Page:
PVH underlines local COVID-19 impact: ‘COVID-19 is real’

The COVID-19 virus does not care about politics or whether you are a Democrat or Republican.

And, at this time, the virus has not taken a “time out.”

The truth is that Americans are dying, and people who are alive today may not be here at the end of the year.

We are all COVID-19-weary. There are none more weary than frontline workers who have faced the reality of COVID-19 “head-on” since March of 2020.

Every time someone fails to “mask-up,” a frontline worker is put at risk, you or your loved one are put at risk, or a young adult is put at risk.

Currently, there are 100,000 people a day who are contracting the virus.

Hospitalizations lag the virus. Deaths lag hospitalization.

Although vaccinations are in the forefront, and they look promising, we are still beating the clock.

Palo Verde Hospital (PVH) is available to meet your basic healthcare needs. Every day, we are seeing a dramatic increase in the number of COVID-19 patients being treated in the emergency room.

We are treating patients who do not know how they contracted the virus.

We are treating patients who refused to social distance and refused to wear a mask in public.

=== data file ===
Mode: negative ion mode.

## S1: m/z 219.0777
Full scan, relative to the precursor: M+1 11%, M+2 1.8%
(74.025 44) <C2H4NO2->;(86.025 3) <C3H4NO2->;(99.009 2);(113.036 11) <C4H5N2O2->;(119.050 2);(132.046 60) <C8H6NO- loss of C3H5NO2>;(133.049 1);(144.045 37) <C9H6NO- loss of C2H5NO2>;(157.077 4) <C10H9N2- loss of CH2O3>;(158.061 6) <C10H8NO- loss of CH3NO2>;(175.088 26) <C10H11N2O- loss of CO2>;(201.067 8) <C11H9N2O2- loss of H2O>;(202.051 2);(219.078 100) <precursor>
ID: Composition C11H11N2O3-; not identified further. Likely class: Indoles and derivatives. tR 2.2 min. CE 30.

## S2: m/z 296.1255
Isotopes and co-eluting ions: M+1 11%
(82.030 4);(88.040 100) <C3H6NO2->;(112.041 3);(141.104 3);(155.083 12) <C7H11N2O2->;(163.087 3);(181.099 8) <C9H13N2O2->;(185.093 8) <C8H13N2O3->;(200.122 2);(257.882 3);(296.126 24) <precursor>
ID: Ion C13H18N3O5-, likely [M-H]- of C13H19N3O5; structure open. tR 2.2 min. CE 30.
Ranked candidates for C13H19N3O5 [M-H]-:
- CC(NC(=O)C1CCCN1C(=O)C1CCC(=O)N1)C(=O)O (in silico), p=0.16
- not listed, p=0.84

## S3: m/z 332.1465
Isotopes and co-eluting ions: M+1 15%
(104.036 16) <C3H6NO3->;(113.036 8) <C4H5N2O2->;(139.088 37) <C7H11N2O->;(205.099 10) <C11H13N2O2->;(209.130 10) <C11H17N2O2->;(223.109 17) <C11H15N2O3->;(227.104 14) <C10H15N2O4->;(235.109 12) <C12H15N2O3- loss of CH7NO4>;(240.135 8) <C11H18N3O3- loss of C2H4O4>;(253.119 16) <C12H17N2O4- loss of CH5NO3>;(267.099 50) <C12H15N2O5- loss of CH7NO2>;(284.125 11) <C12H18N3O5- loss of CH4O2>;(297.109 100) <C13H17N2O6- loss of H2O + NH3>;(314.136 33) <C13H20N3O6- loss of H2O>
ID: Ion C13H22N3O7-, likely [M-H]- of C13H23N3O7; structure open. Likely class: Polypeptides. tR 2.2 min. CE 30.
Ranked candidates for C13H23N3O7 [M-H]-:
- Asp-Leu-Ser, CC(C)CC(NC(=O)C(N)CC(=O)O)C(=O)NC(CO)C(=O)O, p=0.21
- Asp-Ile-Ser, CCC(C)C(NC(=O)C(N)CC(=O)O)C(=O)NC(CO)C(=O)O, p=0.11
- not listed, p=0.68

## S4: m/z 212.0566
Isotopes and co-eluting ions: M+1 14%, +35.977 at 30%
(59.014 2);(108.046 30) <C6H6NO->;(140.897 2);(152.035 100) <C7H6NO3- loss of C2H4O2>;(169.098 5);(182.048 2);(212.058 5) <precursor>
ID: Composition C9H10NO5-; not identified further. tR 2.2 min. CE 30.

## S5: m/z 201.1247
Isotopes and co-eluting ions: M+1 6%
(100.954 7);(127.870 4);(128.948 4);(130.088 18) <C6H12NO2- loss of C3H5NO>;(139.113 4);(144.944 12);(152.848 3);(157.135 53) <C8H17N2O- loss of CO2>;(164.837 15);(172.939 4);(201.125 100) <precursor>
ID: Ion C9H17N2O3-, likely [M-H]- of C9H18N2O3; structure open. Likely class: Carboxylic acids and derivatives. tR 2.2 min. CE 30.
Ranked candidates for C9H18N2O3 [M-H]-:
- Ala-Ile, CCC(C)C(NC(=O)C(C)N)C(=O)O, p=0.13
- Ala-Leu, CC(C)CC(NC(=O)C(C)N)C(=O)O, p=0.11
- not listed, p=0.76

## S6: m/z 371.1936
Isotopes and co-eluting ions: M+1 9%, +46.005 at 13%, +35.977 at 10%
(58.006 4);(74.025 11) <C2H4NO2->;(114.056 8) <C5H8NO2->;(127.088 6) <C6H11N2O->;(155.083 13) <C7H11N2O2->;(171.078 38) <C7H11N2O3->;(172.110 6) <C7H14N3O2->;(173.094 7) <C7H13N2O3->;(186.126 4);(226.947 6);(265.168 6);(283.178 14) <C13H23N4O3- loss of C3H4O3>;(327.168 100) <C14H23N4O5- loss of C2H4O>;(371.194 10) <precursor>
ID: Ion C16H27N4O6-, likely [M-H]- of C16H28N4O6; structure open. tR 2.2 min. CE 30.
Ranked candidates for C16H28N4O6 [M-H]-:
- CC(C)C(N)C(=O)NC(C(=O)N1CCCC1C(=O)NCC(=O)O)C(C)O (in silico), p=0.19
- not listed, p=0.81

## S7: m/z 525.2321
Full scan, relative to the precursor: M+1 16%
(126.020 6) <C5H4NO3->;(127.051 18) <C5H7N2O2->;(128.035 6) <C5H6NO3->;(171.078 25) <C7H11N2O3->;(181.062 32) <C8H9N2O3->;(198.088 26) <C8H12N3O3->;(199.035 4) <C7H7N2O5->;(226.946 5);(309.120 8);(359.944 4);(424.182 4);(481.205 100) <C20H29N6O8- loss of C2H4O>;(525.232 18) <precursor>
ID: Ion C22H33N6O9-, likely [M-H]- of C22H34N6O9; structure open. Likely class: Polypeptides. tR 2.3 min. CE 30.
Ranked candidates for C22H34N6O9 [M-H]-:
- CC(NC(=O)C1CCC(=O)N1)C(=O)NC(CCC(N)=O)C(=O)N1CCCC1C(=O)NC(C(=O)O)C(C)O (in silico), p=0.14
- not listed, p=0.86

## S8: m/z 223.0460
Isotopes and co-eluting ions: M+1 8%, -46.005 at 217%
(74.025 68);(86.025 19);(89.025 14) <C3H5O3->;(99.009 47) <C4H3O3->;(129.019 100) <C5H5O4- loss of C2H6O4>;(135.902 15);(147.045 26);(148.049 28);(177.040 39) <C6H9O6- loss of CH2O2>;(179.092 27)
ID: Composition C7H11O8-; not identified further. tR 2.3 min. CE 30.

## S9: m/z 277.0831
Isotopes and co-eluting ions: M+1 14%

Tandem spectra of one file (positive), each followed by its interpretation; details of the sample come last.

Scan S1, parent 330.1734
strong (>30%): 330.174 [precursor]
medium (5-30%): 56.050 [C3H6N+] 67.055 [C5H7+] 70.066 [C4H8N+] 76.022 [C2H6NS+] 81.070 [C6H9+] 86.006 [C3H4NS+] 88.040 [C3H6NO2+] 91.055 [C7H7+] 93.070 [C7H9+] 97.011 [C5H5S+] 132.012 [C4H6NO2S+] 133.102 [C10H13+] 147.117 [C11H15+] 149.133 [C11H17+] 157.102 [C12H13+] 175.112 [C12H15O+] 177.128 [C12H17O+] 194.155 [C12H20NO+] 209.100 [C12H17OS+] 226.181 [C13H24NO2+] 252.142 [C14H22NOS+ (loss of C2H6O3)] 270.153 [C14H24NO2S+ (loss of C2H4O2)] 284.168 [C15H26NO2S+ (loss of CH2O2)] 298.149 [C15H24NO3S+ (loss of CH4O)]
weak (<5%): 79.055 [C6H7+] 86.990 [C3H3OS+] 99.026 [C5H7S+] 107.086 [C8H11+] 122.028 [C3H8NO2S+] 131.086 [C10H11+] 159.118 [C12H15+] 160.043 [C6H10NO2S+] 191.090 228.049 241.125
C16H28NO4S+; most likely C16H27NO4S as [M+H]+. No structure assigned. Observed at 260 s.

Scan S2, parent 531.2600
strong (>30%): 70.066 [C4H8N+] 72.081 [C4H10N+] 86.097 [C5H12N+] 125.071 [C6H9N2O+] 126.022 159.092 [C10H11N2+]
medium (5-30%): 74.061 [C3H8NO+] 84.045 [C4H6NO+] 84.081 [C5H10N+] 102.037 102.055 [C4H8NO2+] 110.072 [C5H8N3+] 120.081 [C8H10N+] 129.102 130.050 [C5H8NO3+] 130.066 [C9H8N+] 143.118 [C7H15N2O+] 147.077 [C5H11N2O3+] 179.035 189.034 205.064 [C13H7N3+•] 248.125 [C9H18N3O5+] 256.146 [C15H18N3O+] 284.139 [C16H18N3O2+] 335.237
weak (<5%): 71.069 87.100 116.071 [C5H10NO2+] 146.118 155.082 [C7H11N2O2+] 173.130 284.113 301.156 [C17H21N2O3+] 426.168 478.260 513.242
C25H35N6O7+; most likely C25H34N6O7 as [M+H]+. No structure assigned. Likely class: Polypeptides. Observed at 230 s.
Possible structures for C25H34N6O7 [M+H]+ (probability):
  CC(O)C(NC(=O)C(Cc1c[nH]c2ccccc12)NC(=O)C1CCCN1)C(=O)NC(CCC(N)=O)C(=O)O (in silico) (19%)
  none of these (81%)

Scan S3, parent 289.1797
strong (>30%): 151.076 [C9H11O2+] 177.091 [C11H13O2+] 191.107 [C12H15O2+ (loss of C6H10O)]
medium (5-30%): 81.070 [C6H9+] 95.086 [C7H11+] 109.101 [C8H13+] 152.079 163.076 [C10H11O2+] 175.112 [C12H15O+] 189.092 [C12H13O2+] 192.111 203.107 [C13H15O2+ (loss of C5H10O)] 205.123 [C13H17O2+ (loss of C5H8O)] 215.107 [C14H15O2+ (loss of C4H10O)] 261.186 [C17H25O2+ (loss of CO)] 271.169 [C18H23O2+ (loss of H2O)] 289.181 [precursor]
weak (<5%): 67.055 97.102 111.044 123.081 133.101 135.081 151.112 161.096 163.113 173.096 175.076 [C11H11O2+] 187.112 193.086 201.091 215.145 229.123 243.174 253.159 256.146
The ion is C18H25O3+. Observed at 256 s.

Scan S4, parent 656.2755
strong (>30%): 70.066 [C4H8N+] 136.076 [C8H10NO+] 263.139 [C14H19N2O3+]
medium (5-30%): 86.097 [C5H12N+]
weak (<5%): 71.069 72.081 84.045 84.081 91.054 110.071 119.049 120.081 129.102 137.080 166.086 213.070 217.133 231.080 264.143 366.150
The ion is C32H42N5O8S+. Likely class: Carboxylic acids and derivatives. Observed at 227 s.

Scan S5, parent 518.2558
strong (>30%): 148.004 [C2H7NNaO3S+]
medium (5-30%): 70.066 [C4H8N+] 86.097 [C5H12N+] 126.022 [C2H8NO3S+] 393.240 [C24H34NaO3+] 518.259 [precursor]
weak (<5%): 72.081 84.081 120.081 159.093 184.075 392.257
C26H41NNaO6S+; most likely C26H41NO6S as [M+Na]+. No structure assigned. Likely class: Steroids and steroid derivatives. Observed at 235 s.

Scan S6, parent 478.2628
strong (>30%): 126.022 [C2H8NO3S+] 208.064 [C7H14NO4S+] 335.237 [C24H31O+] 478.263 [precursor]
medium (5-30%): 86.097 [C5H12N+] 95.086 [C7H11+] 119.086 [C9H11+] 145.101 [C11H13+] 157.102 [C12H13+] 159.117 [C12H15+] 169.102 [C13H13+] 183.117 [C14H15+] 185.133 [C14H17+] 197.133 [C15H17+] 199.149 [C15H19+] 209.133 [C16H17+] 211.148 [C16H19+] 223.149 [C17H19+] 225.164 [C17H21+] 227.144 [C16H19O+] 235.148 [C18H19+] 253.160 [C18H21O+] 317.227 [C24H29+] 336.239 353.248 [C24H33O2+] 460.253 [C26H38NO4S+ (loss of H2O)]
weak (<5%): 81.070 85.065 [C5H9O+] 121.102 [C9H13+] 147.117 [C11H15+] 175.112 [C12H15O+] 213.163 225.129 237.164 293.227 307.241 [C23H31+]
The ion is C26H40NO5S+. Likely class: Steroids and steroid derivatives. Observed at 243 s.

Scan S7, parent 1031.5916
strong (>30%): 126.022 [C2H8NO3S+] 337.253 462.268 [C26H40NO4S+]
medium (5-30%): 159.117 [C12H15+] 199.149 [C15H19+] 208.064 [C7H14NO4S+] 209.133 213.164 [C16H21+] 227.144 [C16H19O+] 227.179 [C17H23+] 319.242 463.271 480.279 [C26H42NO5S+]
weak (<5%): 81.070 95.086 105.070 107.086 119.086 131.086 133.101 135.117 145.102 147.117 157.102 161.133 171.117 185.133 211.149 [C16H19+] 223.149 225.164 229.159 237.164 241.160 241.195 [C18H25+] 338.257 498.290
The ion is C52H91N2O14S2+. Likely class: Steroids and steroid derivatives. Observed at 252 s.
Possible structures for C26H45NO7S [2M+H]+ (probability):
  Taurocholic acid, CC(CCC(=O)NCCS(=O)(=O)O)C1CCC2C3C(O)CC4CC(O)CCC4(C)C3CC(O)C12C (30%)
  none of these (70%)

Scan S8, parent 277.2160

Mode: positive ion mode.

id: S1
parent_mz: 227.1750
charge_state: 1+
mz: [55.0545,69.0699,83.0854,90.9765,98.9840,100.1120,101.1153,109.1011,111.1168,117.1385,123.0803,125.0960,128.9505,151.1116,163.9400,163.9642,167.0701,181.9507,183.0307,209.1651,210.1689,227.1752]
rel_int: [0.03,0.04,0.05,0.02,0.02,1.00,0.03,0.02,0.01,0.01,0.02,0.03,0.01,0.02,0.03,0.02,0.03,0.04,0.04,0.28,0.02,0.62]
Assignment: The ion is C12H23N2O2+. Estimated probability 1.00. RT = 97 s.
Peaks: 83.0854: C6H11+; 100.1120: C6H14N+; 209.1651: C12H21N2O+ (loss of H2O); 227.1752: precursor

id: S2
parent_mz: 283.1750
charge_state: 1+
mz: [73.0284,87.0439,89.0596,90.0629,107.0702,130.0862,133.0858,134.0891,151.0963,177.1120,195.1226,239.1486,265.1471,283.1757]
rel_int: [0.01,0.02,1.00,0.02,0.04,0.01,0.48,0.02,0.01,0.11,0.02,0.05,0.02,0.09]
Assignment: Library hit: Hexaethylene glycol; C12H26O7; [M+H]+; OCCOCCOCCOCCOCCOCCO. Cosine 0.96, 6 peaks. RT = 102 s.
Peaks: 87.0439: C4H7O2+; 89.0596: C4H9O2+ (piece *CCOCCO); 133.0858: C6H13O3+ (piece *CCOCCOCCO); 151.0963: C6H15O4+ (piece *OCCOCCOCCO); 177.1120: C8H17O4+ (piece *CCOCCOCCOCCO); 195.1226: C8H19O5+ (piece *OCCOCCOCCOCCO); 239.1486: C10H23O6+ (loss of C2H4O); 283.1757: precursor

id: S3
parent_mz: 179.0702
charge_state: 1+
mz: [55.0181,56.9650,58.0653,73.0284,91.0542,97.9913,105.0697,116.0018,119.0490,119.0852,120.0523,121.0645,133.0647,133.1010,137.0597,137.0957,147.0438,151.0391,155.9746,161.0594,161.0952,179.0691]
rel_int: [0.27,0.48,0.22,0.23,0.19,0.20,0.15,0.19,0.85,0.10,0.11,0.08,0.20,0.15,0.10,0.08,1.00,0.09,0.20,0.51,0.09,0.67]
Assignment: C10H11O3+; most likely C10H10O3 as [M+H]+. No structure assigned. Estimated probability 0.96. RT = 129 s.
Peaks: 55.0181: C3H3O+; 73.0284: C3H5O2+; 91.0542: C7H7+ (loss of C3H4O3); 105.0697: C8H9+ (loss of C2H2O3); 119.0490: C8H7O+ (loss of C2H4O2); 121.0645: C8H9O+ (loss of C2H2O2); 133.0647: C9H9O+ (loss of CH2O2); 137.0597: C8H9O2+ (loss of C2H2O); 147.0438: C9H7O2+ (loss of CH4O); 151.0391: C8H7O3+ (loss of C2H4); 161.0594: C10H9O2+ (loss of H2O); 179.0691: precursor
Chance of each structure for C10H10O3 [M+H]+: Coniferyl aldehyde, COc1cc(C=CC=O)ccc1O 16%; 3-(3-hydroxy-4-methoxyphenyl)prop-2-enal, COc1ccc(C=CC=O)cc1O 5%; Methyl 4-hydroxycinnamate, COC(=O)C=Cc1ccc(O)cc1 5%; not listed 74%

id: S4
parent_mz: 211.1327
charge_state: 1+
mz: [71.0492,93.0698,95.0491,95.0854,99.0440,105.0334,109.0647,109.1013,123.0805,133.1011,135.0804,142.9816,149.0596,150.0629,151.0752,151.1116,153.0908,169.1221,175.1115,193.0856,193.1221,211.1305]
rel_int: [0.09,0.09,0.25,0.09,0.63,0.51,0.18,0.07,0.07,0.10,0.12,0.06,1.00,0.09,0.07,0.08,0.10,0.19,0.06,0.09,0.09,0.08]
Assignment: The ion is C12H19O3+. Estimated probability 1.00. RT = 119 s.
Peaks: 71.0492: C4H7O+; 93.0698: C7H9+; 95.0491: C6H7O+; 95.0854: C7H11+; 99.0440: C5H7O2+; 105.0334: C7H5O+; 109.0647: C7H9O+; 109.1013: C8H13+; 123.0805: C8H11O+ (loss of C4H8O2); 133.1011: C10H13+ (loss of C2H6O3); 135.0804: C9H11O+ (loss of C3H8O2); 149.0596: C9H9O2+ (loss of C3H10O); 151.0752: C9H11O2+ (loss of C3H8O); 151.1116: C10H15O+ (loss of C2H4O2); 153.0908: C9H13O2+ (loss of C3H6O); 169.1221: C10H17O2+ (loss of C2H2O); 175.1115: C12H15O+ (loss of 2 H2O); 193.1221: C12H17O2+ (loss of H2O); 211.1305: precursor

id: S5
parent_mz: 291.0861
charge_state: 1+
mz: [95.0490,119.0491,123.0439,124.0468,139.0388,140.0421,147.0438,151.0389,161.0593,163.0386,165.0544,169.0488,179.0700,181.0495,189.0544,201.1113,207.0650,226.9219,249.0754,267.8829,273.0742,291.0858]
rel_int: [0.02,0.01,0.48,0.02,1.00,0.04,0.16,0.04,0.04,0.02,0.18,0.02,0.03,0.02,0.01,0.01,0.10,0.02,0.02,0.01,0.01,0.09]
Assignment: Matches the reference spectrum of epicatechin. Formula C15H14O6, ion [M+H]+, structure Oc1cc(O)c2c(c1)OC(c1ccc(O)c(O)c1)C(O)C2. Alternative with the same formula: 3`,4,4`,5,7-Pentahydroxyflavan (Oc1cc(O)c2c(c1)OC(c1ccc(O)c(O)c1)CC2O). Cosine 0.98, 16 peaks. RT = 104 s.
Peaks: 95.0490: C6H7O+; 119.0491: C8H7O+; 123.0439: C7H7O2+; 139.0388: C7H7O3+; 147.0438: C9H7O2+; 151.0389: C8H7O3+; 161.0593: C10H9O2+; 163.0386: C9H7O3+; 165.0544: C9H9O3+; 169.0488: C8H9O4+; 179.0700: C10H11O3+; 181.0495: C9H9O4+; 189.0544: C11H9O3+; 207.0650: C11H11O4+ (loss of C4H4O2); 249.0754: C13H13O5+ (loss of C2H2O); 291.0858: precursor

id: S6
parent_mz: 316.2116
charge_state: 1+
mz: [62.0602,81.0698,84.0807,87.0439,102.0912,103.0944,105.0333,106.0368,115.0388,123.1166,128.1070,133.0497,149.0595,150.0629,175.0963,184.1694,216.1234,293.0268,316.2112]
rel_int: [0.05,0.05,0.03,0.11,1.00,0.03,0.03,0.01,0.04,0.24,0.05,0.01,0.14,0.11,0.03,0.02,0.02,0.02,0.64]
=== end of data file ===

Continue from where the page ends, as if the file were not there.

We are treating patients who went to a large gathering and failed to take the proper precautions.

We are dealing with multiple patients at a time, coming from institutions that may not have put their best efforts in place to take preventive measures.

Every time we treat a COVID-19 patient who has not taken the scientific approved precautions to be safe, we are diverting resources from other patients who may have non-COVID-19 critical illnesses.

Patients who may be having a heart attack.

Patients who have had traumatic injuries.

Patients who have non-COVID-19 respiratory conditions.

We continue to stabilize and transfer.

The reality, though, is that sometimes it is taking 48 hours to transfer patients and find an accepting receiving facility. And although we do our best, like other rural facilities, we have limited resources and a limited number of practitioners.

Every safe and successful transfer to a larger facility for patients who need emergent or critical care is a victory.

In the United States alone, over 78,000 people are currently hospitalized.

We will soon be faced with the reality of not finding an accepting facility to receive a patient from our community.